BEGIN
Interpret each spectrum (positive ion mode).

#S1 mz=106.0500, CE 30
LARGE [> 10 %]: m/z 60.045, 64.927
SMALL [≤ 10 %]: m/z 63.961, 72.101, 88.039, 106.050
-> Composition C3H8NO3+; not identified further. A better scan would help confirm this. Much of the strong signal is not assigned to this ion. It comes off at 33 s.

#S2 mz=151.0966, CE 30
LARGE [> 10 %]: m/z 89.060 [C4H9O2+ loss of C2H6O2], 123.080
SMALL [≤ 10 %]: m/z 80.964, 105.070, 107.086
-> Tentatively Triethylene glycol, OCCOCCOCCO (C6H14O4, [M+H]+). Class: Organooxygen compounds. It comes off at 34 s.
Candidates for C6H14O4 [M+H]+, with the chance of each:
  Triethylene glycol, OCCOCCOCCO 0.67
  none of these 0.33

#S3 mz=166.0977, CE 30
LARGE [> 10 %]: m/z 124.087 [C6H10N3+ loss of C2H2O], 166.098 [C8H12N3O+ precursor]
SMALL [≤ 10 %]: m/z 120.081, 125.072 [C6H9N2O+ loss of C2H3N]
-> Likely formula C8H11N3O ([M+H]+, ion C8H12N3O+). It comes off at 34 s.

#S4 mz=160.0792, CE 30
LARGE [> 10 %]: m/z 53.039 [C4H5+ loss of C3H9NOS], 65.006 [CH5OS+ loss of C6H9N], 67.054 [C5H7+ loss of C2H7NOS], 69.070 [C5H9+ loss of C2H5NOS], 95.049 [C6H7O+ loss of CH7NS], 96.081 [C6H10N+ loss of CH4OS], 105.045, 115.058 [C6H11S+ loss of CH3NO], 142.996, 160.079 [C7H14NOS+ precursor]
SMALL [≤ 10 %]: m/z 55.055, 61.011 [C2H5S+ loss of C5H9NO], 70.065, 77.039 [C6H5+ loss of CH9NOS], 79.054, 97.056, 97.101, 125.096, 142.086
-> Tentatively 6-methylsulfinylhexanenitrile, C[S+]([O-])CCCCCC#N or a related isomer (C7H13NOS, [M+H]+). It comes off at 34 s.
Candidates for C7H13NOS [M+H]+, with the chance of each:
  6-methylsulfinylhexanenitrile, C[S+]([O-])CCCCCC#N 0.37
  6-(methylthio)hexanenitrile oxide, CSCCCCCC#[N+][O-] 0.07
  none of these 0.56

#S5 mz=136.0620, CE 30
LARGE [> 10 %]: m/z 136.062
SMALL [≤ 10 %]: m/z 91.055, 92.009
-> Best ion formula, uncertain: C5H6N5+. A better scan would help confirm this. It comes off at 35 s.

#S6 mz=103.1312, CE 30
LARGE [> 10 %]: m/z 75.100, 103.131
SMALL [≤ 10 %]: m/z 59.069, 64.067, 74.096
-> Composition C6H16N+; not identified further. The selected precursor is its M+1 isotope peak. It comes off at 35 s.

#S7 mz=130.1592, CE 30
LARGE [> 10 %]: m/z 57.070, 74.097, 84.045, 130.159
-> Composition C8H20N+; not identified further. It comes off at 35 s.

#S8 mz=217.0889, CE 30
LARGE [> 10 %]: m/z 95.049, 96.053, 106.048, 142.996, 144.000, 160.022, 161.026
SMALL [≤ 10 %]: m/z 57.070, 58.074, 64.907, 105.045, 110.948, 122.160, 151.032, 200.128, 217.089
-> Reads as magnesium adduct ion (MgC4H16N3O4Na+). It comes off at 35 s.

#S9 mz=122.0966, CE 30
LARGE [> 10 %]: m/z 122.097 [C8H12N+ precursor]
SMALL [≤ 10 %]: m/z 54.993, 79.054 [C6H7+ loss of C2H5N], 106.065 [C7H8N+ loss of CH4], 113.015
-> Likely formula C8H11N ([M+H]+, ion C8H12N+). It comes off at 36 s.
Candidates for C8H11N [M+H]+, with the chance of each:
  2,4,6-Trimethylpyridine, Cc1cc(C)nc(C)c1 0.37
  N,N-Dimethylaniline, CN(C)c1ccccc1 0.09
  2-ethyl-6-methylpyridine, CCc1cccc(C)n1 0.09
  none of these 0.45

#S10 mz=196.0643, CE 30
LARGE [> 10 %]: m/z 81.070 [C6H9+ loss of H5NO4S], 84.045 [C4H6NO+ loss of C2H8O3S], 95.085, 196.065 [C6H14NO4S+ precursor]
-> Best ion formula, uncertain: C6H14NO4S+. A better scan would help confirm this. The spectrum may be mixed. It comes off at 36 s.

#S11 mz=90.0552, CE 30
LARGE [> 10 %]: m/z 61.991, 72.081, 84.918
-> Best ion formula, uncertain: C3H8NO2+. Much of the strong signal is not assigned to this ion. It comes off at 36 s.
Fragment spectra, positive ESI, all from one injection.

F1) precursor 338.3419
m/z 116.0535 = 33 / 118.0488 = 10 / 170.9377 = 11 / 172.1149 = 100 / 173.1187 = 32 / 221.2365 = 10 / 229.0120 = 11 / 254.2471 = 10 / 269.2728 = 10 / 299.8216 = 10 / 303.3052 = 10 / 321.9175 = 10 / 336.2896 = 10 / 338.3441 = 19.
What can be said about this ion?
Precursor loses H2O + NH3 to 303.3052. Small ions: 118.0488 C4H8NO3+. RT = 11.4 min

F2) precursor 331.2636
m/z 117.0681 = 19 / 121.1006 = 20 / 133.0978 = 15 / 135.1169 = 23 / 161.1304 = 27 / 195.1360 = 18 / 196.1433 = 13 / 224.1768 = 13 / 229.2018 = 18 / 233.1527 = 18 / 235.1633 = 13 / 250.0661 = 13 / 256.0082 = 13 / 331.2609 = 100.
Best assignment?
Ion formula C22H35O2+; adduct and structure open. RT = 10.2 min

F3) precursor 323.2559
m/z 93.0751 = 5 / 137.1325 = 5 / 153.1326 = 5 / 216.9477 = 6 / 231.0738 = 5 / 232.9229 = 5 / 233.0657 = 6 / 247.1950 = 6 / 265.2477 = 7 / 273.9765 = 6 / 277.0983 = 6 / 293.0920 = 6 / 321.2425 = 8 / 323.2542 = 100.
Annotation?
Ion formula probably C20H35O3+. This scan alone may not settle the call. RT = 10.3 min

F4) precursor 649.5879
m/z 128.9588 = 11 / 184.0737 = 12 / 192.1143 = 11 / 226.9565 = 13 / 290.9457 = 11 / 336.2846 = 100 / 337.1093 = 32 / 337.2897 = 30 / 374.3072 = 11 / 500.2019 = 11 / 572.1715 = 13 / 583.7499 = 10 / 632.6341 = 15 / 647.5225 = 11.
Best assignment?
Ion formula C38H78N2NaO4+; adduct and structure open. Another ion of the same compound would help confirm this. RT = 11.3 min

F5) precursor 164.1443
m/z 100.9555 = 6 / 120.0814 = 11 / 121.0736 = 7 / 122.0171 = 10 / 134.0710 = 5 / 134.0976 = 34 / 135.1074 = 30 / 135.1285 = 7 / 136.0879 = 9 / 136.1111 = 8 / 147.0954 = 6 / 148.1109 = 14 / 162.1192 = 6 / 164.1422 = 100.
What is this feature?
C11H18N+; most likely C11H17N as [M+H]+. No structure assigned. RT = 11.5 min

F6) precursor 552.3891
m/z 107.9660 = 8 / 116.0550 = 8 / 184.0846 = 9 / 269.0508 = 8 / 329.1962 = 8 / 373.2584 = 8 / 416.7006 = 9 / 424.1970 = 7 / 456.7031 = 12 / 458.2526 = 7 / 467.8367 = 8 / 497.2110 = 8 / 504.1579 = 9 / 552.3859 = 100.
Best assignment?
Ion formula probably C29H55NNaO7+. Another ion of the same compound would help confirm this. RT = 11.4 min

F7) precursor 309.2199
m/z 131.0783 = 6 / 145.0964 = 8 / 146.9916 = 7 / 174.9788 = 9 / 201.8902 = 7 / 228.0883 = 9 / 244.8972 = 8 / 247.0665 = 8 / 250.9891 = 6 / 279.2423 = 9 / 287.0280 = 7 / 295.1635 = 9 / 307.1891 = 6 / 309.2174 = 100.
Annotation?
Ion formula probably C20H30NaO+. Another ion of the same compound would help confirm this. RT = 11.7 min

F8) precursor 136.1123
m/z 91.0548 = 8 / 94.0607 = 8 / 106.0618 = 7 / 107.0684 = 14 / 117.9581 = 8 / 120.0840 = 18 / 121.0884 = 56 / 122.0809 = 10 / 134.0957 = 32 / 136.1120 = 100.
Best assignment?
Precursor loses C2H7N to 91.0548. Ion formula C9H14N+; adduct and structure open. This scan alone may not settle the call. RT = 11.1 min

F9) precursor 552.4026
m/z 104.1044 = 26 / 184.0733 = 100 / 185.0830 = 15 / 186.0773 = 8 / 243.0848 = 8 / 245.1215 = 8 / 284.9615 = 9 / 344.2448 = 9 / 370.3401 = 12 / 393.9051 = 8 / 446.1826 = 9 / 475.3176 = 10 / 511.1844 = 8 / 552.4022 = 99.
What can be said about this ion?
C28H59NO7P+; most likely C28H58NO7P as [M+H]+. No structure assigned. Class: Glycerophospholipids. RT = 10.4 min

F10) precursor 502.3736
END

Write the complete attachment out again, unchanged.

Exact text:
Interpret each spectrum (positive ion mode).

#S1 mz=106.0500, CE 30
LARGE [> 10 %]: m/z 60.045, 64.927
SMALL [≤ 10 %]: m/z 63.961, 72.101, 88.039, 106.050
-> Composition C3H8NO3+; not identified further. A better scan would help confirm this. Much of the strong signal is not assigned to this ion. It comes off at 33 s.

#S2 mz=151.0966, CE 30
LARGE [> 10 %]: m/z 89.060 [C4H9O2+ loss of C2H6O2], 123.080
SMALL [≤ 10 %]: m/z 80.964, 105.070, 107.086
-> Tentatively Triethylene glycol, OCCOCCOCCO (C6H14O4, [M+H]+). Class: Organooxygen compounds. It comes off at 34 s.
Candidates for C6H14O4 [M+H]+, with the chance of each:
  Triethylene glycol, OCCOCCOCCO 0.67
  none of these 0.33

#S3 mz=166.0977, CE 30
LARGE [> 10 %]: m/z 124.087 [C6H10N3+ loss of C2H2O], 166.098 [C8H12N3O+ precursor]
SMALL [≤ 10 %]: m/z 120.081, 125.072 [C6H9N2O+ loss of C2H3N]
-> Likely formula C8H11N3O ([M+H]+, ion C8H12N3O+). It comes off at 34 s.

#S4 mz=160.0792, CE 30
LARGE [> 10 %]: m/z 53.039 [C4H5+ loss of C3H9NOS], 65.006 [CH5OS+ loss of C6H9N], 67.054 [C5H7+ loss of C2H7NOS], 69.070 [C5H9+ loss of C2H5NOS], 95.049 [C6H7O+ loss of CH7NS], 96.081 [C6H10N+ loss of CH4OS], 105.045, 115.058 [C6H11S+ loss of CH3NO], 142.996, 160.079 [C7H14NOS+ precursor]
SMALL [≤ 10 %]: m/z 55.055, 61.011 [C2H5S+ loss of C5H9NO], 70.065, 77.039 [C6H5+ loss of CH9NOS], 79.054, 97.056, 97.101, 125.096, 142.086
-> Tentatively 6-methylsulfinylhexanenitrile, C[S+]([O-])CCCCCC#N or a related isomer (C7H13NOS, [M+H]+). It comes off at 34 s.
Candidates for C7H13NOS [M+H]+, with the chance of each:
  6-methylsulfinylhexanenitrile, C[S+]([O-])CCCCCC#N 0.37
  6-(methylthio)hexanenitrile oxide, CSCCCCCC#[N+][O-] 0.07
  none of these 0.56

#S5 mz=136.0620, CE 30
LARGE [> 10 %]: m/z 136.062
SMALL [≤ 10 %]: m/z 91.055, 92.009
-> Best ion formula, uncertain: C5H6N5+. A better scan would help confirm this. It comes off at 35 s.

#S6 mz=103.1312, CE 30
LARGE [> 10 %]: m/z 75.100, 103.131
SMALL [≤ 10 %]: m/z 59.069, 64.067, 74.096
-> Composition C6H16N+; not identified further. The selected precursor is its M+1 isotope peak. It comes off at 35 s.

#S7 mz=130.1592, CE 30
LARGE [> 10 %]: m/z 57.070, 74.097, 84.045, 130.159
-> Composition C8H20N+; not identified further. It comes off at 35 s.

#S8 mz=217.0889, CE 30
LARGE [> 10 %]: m/z 95.049, 96.053, 106.048, 142.996, 144.000, 160.022, 161.026
SMALL [≤ 10 %]: m/z 57.070, 58.074, 64.907, 105.045, 110.948, 122.160, 151.032, 200.128, 217.089
-> Reads as magnesium adduct ion (MgC4H16N3O4Na+). It comes off at 35 s.

#S9 mz=122.0966, CE 30
LARGE [> 10 %]: m/z 122.097 [C8H12N+ precursor]
SMALL [≤ 10 %]: m/z 54.993, 79.054 [C6H7+ loss of C2H5N], 106.065 [C7H8N+ loss of CH4], 113.015
-> Likely formula C8H11N ([M+H]+, ion C8H12N+). It comes off at 36 s.
Candidates for C8H11N [M+H]+, with the chance of each:
  2,4,6-Trimethylpyridine, Cc1cc(C)nc(C)c1 0.37
  N,N-Dimethylaniline, CN(C)c1ccccc1 0.09
  2-ethyl-6-methylpyridine, CCc1cccc(C)n1 0.09
  none of these 0.45

#S10 mz=196.0643, CE 30
LARGE [> 10 %]: m/z 81.070 [C6H9+ loss of H5NO4S], 84.045 [C4H6NO+ loss of C2H8O3S], 95.085, 196.065 [C6H14NO4S+ precursor]
-> Best ion formula, uncertain: C6H14NO4S+. A better scan would help confirm this. The spectrum may be mixed. It comes off at 36 s.

#S11 mz=90.0552, CE 30
LARGE [> 10 %]: m/z 61.991, 72.081, 84.918
-> Best ion formula, uncertain: C3H8NO2+. Much of the strong signal is not assigned to this ion. It comes off at 36 s.
Fragment spectra, positive ESI, all from one injection.

F1) precursor 338.3419
m/z 116.0535 = 33 / 118.0488 = 10 / 170.9377 = 11 / 172.1149 = 100 / 173.1187 = 32 / 221.2365 = 10 / 229.0120 = 11 / 254.2471 = 10 / 269.2728 = 10 / 299.8216 = 10 / 303.3052 = 10 / 321.9175 = 10 / 336.2896 = 10 / 338.3441 = 19.
What can be said about this ion?
Precursor loses H2O + NH3 to 303.3052. Small ions: 118.0488 C4H8NO3+. RT = 11.4 min

F2) precursor 331.2636
m/z 117.0681 = 19 / 121.1006 = 20 / 133.0978 = 15 / 135.1169 = 23 / 161.1304 = 27 / 195.1360 = 18 / 196.1433 = 13 / 224.1768 = 13 / 229.2018 = 18 / 233.1527 = 18 / 235.1633 = 13 / 250.0661 = 13 / 256.0082 = 13 / 331.2609 = 100.
Best assignment?
Ion formula C22H35O2+; adduct and structure open. RT = 10.2 min

F3) precursor 323.2559
m/z 93.0751 = 5 / 137.1325 = 5 / 153.1326 = 5 / 216.9477 = 6 / 231.0738 = 5 / 232.9229 = 5 / 233.0657 = 6 / 247.1950 = 6 / 265.2477 = 7 / 273.9765 = 6 / 277.0983 = 6 / 293.0920 = 6 / 321.2425 = 8 / 323.2542 = 100.
Annotation?
Ion formula probably C20H35O3+. This scan alone may not settle the call. RT = 10.3 min

F4) precursor 649.5879
m/z 128.9588 = 11 / 184.0737 = 12 / 192.1143 = 11 / 226.9565 = 13 / 290.9457 = 11 / 336.2846 = 100 / 337.1093 = 32 / 337.2897 = 30 / 374.3072 = 11 / 500.2019 = 11 / 572.1715 = 13 / 583.7499 = 10 / 632.6341 = 15 / 647.5225 = 11.
Best assignment?
Ion formula C38H78N2NaO4+; adduct and structure open. Another ion of the same compound would help confirm this. RT = 11.3 min

F5) precursor 164.1443
m/z 100.9555 = 6 / 120.0814 = 11 / 121.0736 = 7 / 122.0171 = 10 / 134.0710 = 5 / 134.0976 = 34 / 135.1074 = 30 / 135.1285 = 7 / 136.0879 = 9 / 136.1111 = 8 / 147.0954 = 6 / 148.1109 = 14 / 162.1192 = 6 / 164.1422 = 100.
What is this feature?
C11H18N+; most likely C11H17N as [M+H]+. No structure assigned. RT = 11.5 min

F6) precursor 552.3891
m/z 107.9660 = 8 / 116.0550 = 8 / 184.0846 = 9 / 269.0508 = 8 / 329.1962 = 8 / 373.2584 = 8 / 416.7006 = 9 / 424.1970 = 7 / 456.7031 = 12 / 458.2526 = 7 / 467.8367 = 8 / 497.2110 = 8 / 504.1579 = 9 / 552.3859 = 100.
Best assignment?
Ion formula probably C29H55NNaO7+. Another ion of the same compound would help confirm this. RT = 11.4 min

F7) precursor 309.2199
m/z 131.0783 = 6 / 145.0964 = 8 / 146.9916 = 7 / 174.9788 = 9 / 201.8902 = 7 / 228.0883 = 9 / 244.8972 = 8 / 247.0665 = 8 / 250.9891 = 6 / 279.2423 = 9 / 287.0280 = 7 / 295.1635 = 9 / 307.1891 = 6 / 309.2174 = 100.
Annotation?
Ion formula probably C20H30NaO+. Another ion of the same compound would help confirm this. RT = 11.7 min

F8) precursor 136.1123
m/z 91.0548 = 8 / 94.0607 = 8 / 106.0618 = 7 / 107.0684 = 14 / 117.9581 = 8 / 120.0840 = 18 / 121.0884 = 56 / 122.0809 = 10 / 134.0957 = 32 / 136.1120 = 100.
Best assignment?
Precursor loses C2H7N to 91.0548. Ion formula C9H14N+; adduct and structure open. This scan alone may not settle the call. RT = 11.1 min

F9) precursor 552.4026
m/z 104.1044 = 26 / 184.0733 = 100 / 185.0830 = 15 / 186.0773 = 8 / 243.0848 = 8 / 245.1215 = 8 / 284.9615 = 9 / 344.2448 = 9 / 370.3401 = 12 / 393.9051 = 8 / 446.1826 = 9 / 475.3176 = 10 / 511.1844 = 8 / 552.4022 = 99.
What can be said about this ion?
C28H59NO7P+; most likely C28H58NO7P as [M+H]+. No structure assigned. Class: Glycerophospholipids. RT = 10.4 min

F10) precursor 502.3736